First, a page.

Children No More (Jon & Lobo #4)
Military SF with an adventurous flourish – Mark Van Name’s notches a thoughtful and hard-hitting #4 entry in his Jon and Lobo saga.
Jon Moore: nanotech-enhanced, fight-weary soldier-of-fortune. Assault vehicle Lobo: formerly scrap-heaped A.I.-equipped intelligence and weapons platform (spaceship-sized!) of enormous destructive potential. Hard lessons have forged their frien...more
I say the book is hard and heavy because that's h...more
I've done this book a disservice by not getting my review out faster. I read this book in about a day and a half, but I was attempting to get the word out about it via various methods and neglected this venue.
As I've stated in my reviews before...more
Fourth in the series of novels featuring Jon Moore and his companion, the sentient PCAV (Predator-Class Assault Vehicle) named Lobo, ‘Children No More’ begins with a series of disturbing holographic messages. They sent to Jon by a former colleague, Alyssa Lim. She has a job for him...more
As with the other ones in the series, the book is well written. The dialog (bickering) between Jon and Lobo can be quite entertaining although sometimes a wee bit tiring. It could have been a really good book.
Unfortunately it suffers, at least from my point of view, from the same fault as the previous books. Jon have these powerful nano-m...more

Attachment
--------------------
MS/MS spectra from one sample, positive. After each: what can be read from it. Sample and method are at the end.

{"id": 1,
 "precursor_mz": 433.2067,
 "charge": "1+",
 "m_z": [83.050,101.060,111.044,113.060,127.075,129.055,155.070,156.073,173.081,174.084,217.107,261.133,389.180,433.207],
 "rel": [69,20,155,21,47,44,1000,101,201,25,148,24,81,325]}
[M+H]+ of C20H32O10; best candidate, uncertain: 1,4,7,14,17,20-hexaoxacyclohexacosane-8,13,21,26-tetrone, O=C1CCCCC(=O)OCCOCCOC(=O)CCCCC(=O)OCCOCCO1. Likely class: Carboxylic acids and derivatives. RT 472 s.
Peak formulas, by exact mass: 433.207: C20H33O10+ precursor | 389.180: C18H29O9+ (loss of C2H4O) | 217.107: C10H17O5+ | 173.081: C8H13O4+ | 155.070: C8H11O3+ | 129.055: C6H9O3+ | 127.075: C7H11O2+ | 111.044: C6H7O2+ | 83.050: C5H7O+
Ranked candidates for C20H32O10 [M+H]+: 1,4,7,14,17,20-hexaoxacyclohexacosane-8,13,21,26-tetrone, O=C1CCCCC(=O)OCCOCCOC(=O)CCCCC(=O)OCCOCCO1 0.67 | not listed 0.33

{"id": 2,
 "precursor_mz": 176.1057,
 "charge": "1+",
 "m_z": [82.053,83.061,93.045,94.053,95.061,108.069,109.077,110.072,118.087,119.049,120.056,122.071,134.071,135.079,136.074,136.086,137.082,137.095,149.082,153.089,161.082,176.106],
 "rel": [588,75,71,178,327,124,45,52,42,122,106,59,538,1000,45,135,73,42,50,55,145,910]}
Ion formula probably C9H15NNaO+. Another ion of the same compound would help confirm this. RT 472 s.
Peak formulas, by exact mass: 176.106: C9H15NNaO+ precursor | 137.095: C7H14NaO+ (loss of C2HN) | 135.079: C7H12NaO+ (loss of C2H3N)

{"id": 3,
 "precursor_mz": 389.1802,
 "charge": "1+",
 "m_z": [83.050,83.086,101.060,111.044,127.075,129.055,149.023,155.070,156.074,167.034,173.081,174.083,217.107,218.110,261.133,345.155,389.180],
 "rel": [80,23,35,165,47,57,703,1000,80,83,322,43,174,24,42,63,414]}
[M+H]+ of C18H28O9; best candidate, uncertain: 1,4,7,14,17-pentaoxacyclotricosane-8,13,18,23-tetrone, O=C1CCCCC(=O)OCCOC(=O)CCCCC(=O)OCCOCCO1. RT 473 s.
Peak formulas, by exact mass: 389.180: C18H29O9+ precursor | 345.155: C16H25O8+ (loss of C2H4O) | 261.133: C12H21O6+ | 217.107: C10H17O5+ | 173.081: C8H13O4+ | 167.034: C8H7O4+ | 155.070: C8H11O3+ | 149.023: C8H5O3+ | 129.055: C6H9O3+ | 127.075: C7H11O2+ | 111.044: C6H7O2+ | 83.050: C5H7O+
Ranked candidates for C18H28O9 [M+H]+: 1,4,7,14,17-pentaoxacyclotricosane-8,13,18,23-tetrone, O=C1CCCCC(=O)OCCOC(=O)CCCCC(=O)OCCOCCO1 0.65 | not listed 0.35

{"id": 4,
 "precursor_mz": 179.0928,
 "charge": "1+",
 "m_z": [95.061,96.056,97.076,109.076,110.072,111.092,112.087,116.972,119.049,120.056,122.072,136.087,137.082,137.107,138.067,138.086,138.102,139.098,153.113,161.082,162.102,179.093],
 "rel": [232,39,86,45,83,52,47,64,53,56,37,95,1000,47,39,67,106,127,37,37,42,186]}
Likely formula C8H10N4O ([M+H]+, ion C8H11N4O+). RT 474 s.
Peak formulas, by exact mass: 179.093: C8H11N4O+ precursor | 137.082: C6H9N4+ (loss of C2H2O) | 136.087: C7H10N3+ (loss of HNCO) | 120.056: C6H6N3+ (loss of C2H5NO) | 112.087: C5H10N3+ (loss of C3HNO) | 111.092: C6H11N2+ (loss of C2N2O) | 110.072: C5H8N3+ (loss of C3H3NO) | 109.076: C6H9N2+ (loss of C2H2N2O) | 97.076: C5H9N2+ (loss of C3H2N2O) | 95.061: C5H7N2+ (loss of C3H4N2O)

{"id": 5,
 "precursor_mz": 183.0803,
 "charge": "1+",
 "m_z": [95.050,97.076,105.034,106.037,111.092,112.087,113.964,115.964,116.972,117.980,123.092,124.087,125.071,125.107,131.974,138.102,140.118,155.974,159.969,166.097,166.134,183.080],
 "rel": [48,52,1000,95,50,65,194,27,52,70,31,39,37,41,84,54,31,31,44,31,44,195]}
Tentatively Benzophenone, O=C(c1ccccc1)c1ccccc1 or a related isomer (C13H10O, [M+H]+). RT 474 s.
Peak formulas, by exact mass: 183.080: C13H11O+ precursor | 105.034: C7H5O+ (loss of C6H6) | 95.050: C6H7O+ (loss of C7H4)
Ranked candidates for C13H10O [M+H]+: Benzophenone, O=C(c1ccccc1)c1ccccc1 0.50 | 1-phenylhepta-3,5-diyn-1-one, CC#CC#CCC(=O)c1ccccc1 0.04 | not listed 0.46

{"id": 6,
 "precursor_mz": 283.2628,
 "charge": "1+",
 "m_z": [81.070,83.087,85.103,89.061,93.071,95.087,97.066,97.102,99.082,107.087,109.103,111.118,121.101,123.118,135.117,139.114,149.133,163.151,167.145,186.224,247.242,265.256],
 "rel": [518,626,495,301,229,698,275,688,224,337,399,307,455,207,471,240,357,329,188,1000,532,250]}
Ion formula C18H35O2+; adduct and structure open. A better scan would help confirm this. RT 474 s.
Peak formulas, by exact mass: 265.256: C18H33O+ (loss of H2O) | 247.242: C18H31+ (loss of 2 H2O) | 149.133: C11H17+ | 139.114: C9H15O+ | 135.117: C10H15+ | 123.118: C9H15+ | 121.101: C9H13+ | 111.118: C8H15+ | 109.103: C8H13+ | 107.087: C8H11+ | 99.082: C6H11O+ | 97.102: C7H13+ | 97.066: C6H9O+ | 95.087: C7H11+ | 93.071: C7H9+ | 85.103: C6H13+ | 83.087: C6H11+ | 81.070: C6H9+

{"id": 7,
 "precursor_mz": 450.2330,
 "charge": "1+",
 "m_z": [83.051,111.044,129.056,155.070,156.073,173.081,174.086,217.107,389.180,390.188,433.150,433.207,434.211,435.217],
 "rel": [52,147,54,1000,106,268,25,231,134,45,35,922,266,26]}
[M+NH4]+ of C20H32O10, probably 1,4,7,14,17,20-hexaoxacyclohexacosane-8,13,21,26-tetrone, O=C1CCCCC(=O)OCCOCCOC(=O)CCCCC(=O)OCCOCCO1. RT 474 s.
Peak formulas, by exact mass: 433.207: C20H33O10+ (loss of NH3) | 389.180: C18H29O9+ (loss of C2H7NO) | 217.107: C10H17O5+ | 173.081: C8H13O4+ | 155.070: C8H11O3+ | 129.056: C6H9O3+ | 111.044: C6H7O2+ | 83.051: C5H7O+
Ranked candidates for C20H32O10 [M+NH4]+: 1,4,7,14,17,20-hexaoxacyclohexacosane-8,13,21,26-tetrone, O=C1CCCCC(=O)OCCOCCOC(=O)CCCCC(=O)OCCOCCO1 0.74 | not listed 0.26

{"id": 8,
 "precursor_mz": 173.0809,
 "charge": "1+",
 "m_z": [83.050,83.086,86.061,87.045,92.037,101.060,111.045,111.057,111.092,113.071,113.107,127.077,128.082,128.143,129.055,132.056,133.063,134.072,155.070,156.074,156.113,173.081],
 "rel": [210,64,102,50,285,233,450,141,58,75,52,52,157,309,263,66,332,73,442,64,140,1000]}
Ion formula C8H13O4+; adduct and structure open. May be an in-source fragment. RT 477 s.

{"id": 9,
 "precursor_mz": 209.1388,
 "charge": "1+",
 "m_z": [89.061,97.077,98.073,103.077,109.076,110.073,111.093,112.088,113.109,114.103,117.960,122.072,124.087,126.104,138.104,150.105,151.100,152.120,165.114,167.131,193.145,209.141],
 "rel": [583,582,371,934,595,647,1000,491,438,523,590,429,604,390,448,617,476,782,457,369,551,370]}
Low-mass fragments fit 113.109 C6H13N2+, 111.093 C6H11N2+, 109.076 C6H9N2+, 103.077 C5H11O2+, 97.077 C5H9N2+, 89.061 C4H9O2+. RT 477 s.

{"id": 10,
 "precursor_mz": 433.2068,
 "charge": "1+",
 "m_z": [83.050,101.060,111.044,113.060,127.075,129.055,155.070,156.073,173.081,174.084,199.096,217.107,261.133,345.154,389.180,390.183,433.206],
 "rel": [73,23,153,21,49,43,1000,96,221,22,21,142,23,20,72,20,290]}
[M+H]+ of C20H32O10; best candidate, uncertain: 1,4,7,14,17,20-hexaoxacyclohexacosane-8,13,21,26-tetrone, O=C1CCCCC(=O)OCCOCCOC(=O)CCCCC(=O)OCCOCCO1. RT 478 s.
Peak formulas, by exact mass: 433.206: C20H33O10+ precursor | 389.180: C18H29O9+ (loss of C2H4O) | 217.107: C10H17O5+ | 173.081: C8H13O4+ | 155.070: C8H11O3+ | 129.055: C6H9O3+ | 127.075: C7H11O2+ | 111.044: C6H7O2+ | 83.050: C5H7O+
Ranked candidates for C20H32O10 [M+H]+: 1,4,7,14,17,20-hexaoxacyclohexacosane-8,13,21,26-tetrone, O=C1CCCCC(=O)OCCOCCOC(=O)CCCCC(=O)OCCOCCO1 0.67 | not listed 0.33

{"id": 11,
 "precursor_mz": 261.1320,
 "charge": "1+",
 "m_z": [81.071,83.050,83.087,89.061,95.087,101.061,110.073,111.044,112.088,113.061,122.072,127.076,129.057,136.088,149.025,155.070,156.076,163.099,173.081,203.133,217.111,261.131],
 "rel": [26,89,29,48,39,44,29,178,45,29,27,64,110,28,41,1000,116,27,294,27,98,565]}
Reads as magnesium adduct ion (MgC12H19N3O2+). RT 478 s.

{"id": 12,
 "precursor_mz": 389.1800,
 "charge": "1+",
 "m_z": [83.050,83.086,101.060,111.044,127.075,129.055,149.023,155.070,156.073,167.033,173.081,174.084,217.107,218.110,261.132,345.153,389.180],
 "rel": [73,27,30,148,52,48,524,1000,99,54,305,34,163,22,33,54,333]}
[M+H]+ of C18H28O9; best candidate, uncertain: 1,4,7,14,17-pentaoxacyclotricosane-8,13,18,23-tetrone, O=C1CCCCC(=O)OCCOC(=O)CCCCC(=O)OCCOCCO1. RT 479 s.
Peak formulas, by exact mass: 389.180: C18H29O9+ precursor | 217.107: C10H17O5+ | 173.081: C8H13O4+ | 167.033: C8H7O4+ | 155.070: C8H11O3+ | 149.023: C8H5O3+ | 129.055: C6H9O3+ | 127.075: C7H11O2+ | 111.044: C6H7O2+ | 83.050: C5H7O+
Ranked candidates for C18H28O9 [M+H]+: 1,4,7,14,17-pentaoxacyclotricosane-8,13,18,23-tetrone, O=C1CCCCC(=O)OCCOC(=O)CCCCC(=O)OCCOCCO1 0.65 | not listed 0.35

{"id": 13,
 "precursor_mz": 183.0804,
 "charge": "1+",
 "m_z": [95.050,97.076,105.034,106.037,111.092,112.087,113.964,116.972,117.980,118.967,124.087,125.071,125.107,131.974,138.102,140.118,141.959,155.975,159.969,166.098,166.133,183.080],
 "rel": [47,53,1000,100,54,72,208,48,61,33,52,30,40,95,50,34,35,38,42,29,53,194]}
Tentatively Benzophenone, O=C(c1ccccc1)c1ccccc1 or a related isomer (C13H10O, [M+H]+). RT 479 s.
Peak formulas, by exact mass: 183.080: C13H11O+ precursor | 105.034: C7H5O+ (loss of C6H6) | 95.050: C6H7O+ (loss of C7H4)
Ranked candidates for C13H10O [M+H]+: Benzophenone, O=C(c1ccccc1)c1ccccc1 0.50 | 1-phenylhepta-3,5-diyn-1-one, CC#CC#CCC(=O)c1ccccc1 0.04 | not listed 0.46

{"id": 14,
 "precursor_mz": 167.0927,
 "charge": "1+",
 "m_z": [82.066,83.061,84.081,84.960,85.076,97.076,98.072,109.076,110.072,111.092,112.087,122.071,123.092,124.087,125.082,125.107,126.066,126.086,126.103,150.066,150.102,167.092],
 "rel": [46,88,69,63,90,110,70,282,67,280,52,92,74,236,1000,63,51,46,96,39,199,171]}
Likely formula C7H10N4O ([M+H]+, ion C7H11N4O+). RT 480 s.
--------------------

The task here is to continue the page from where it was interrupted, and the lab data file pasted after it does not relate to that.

The main theme in this book is chi...more
I don’t read a lot of military sci-fi, but I guess Children No More is classifiable as military sci-fi. However, it approaches the genre from an entirely fresh, and more serious, point of view. The protagonist, Jon Moore, is a psychologically scarred professional soldier and mercenary recruited by an old comr...more
This book embraces issues we are facing in our world today.
At times it is sad, others it's confronting. What would you do if faced with the same decisions as Jon are Lobo in this book ?
Well written, reveals more of Jon's past, revealing why he makes certain choices in his life
As the author allows you to know more about his main characters, you find them more endearing and understand what drives them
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I remembered, but the last thing I wanted was social coaching from a killing machine. Jon”